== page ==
Not to get into that discussion though.  What it got me to think about was "What is a suburb?"  And not by its old definition but how would one define it now?  For instance, for a city the geographical size of KCMO what is a suburb?  For instance, Gladstone, Prairie Village, and Raytown are closer to the "city" than many areas in KC North, KC South, and KC East.  Aren't they more a part of the "city" than those outer reaches of the "city"?  Yes, we could call them "inner ring suburbs" and "outer ring" but the far reaches of KCMO probably would have more in common with those "outer ring burbs" than the core of KCMO.  And, of course, a city like KCMO that has huge areas of undevelopment is quite different than landlocked, developed city like St. Louis.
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Re: What Will Save the Suburbs?

Postby mean » Wed Mar 31, 2010 5:34 pm

It doesn't matter what you call it, and it doesn't particularly matter where it is, either. Proximity to "the city" doesn't matter if a municipality is prepared to densify itself enough to create a self-sustaining node. The only catch is that "the city" (and this goes for pretty much any American city) is far better prepared in terms of infrastructure and built environment to handle that kind of density. Twisty suburban roads, cul-de-sacs, and large, freestanding single family homes on big lots just don't work. What are you gonna do? Tear 'em down?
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Re: What Will Save the Suburbs?

Postby aknowledgeableperson » Wed Mar 31, 2010 9:13 pm

mean wrote: Twisty suburban roads, cul-de-sacs, and large, freestanding single family homes on big lots just don't work. What are you gonna do? Tear 'em down?


Which doesn't really apply to most of North Kansas City, Raytown, and Prairie Village.  But that does apply much of the portions of east, south, and north KCMO.  So, is KCMO a suburb of itself?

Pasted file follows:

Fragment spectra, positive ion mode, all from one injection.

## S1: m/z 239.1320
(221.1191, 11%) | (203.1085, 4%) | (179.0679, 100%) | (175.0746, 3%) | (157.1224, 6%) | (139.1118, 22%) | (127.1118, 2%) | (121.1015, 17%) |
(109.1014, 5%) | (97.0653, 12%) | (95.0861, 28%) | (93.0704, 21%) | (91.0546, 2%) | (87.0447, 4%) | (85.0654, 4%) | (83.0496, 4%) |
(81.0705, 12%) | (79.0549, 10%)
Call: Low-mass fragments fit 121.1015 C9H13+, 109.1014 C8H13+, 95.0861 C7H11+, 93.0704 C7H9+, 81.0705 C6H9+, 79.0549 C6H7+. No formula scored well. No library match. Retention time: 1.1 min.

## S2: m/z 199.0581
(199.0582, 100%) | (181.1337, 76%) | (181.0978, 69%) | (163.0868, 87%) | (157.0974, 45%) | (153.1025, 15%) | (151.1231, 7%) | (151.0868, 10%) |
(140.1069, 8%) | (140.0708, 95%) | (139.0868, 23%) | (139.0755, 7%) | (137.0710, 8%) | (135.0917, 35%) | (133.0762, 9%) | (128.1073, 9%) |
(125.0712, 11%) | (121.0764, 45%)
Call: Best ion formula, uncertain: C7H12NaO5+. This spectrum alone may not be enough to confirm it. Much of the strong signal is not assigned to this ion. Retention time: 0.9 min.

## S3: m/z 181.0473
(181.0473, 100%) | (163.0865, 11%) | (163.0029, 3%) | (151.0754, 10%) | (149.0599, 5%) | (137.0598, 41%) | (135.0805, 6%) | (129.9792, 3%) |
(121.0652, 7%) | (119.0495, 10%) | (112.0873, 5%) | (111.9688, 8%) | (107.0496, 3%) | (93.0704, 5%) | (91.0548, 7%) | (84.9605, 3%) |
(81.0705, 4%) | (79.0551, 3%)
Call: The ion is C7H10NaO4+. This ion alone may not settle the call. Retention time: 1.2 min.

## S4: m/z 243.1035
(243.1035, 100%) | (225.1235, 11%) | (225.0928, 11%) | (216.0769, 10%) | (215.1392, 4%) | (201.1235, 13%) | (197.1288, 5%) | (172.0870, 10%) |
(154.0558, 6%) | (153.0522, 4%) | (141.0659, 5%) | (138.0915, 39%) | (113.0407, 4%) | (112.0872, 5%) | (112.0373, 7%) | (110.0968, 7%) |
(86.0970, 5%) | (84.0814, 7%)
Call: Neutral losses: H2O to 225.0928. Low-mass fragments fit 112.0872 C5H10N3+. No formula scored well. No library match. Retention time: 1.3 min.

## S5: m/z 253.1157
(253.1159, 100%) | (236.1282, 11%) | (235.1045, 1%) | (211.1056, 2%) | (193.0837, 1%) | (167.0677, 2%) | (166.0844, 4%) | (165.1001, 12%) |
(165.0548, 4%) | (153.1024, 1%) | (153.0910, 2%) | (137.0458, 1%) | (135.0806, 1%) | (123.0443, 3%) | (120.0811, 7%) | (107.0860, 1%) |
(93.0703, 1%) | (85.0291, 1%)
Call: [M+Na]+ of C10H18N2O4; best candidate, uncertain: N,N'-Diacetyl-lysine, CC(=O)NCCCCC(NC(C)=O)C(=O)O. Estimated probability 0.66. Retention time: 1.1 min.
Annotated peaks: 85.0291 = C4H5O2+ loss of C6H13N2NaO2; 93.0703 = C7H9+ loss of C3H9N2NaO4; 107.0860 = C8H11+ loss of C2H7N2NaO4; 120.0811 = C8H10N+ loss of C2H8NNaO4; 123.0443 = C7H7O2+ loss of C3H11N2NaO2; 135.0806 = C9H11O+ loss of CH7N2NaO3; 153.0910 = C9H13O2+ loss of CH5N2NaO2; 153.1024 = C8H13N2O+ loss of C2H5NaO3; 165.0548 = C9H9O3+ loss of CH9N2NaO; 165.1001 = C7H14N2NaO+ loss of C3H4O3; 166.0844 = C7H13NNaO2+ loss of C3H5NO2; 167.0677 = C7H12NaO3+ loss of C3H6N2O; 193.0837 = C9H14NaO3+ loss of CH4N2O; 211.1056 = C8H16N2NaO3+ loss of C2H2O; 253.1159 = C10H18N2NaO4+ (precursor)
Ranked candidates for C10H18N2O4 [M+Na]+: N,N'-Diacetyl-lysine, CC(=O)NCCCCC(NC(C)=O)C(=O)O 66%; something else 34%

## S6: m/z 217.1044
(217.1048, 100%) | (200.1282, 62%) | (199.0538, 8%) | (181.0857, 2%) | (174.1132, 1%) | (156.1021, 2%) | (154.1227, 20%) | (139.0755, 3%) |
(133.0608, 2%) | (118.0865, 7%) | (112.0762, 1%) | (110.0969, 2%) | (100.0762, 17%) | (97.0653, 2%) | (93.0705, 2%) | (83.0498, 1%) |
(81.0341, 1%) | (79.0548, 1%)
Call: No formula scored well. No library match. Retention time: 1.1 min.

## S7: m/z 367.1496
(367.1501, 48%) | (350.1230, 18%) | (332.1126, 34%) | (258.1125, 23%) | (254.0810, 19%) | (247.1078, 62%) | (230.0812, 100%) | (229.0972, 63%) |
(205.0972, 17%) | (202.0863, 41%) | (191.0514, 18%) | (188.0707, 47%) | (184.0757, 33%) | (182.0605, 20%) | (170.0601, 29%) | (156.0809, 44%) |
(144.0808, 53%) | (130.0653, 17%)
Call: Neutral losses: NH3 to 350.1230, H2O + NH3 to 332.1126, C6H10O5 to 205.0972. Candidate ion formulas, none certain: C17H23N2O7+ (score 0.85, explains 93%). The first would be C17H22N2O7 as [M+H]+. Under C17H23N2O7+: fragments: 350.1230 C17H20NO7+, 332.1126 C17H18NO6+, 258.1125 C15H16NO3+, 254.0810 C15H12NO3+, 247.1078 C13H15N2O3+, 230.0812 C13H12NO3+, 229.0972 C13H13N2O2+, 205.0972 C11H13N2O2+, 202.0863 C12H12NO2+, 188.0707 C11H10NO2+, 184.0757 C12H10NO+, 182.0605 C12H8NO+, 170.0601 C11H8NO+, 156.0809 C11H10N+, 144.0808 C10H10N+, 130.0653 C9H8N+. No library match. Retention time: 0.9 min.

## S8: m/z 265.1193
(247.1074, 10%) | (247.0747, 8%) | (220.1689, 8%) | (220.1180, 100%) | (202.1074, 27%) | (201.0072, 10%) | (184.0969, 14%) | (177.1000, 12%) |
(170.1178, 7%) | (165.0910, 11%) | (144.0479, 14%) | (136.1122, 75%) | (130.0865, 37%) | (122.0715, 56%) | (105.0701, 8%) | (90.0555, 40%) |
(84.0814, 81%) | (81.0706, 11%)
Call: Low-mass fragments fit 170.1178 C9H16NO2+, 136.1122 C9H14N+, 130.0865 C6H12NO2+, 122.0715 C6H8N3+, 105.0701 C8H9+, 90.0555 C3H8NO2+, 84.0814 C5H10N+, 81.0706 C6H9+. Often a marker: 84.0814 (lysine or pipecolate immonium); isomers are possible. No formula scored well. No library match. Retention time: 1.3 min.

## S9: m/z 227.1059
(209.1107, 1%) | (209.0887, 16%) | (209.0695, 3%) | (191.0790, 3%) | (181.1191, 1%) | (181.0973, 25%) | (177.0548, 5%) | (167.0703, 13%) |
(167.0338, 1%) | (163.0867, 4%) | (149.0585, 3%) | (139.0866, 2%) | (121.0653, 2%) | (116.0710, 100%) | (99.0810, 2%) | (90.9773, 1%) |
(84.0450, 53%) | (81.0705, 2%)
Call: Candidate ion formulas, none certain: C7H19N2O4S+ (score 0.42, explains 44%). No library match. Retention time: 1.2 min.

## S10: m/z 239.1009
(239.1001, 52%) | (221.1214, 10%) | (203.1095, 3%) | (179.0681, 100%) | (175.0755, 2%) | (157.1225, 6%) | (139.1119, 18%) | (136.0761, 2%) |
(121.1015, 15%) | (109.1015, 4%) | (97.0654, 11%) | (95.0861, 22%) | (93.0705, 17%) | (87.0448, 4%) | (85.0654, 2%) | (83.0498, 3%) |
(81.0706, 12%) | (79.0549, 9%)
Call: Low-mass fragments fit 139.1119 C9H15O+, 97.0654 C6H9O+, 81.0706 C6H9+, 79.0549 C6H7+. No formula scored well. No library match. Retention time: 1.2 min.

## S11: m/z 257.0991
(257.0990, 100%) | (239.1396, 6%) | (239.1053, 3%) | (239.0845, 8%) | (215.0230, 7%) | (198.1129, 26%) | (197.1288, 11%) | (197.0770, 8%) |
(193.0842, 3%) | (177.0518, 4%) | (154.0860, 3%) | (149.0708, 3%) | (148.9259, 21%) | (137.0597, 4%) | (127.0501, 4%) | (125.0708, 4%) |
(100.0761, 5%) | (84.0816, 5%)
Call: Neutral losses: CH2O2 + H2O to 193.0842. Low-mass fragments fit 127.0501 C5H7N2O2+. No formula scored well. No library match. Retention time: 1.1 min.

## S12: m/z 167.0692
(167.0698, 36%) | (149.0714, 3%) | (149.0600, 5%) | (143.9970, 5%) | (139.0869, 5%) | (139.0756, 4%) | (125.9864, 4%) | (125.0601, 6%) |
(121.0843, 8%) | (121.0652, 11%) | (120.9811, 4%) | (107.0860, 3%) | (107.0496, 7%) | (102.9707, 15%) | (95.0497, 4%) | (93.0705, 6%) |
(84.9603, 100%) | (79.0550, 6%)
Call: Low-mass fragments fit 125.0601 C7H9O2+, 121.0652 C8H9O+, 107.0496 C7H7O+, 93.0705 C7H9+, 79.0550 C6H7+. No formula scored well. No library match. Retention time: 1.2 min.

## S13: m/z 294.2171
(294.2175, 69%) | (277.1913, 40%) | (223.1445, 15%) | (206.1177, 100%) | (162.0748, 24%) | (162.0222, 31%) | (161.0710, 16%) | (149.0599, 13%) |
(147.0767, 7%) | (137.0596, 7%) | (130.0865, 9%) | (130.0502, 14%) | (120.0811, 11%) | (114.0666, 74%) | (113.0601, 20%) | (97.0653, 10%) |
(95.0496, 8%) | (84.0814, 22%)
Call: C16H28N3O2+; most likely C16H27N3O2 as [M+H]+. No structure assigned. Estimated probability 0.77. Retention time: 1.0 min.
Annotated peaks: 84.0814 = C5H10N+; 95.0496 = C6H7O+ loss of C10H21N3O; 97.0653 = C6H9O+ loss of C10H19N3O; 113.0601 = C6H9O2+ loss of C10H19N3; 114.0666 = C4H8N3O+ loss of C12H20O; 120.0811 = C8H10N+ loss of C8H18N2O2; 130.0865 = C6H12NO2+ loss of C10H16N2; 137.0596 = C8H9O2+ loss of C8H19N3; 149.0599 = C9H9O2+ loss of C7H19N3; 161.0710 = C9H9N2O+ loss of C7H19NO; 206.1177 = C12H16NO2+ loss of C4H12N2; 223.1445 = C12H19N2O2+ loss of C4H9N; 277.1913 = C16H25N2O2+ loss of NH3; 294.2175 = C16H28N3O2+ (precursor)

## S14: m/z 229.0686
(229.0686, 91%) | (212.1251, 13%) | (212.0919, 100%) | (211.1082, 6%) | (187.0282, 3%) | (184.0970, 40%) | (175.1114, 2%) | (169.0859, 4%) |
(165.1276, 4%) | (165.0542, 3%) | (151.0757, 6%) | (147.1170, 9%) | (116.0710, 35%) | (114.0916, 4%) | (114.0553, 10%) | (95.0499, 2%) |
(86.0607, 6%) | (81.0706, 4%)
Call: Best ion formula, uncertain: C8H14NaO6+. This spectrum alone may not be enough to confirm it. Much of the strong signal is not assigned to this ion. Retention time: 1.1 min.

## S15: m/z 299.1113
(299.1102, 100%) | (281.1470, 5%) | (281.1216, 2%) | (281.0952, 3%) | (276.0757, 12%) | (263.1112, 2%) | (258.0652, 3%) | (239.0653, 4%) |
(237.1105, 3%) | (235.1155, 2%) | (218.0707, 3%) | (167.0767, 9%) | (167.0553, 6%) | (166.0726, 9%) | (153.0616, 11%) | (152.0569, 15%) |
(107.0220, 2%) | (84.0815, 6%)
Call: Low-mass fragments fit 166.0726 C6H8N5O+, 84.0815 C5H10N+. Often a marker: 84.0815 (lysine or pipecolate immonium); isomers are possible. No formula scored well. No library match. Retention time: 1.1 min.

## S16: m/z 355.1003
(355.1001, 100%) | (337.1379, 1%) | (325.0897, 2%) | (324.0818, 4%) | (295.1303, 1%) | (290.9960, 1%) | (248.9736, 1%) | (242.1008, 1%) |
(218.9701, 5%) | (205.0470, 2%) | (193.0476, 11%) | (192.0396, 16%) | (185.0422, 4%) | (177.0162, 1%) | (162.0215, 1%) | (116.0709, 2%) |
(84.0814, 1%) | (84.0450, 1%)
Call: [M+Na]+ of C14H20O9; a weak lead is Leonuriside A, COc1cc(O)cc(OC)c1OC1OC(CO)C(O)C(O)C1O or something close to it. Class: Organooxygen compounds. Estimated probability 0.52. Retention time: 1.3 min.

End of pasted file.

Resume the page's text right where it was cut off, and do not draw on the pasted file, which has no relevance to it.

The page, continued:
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Re: What Will Save the Suburbs?

Postby mean » Wed Mar 31, 2010 11:46 pm

Yes, that was, in fact, part of my point.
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Re: What Will Save the Suburbs?

Postby aknowledgeableperson » Thu Apr 01, 2010 11:10 am

So, overall KCMO becomes more of a suburban city than an urban city as its newer outer reaches grow faster than its older inner core.  If that's the case, for the future, the interests of the voters would tend to be more for the "suburban" city with then with the "urban" city.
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Re: What Will Save the Suburbs?

Postby mean » Thu Apr 01, 2010 11:12 am

You just described the last 50 years.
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Re: What Will Save the Suburbs?

Postby LenexatoKCMO » Thu Apr 01, 2010 11:16 am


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Re: What Will Save the Suburbs?

Postby aknowledgeableperson » Thu Apr 01, 2010 7:52 pm

You just described the last 50 years.


And, at least for for KCMO, probably the next 50 years.


AKP's worst nightmare.


Not necessarily.  Especially liked the part on rebuilding "values".

Of course this might be a competing view.

http://www.time.com/time/specials/packa ... -2,00.html

Work and life will be remixed, as old-style jobs, with long commutes and long hours spent staring at blinking computer screens, vanish thanks to ever increasing productivity levels. New jobs that we can scarcely imagine will take their place, only they'll tend to be home-based, thus restoring life to bedroom suburbs that today are ghost towns from 9 to 5. Private homes will increasingly give way to cohousing communities, in which singles and nuclear families will build makeshift kinship networks in shared kitchens and common areas and on neighborhood-watch duty. Gated communities will grow larger and more elaborate, effectively seceding from their municipalities and pursuing their own visions of the good life. Whether this future sounds like a nightmare or a dream come true, it's coming.

Or:

http://www.time.com/time/specials/packa ... -2,00.html

In developing countries, the 21st century is likely to be the second age of the automobile. Everyone talks about China's money-guzzling high-speed-rail projects, but of far greater consequence is the less glamorous system of national highways it is building. Today there are nearly 668 million cars in the world; by 2050 there may be 3 billion. Many cars, perhaps most, will be powered by energy sources other than gasoline and may eventually come with robot brains connected to smart highways. But absent the appearance of the long-awaited flying car, the cars, buses and trucks of the future will probably be variations of today's automobiles.
...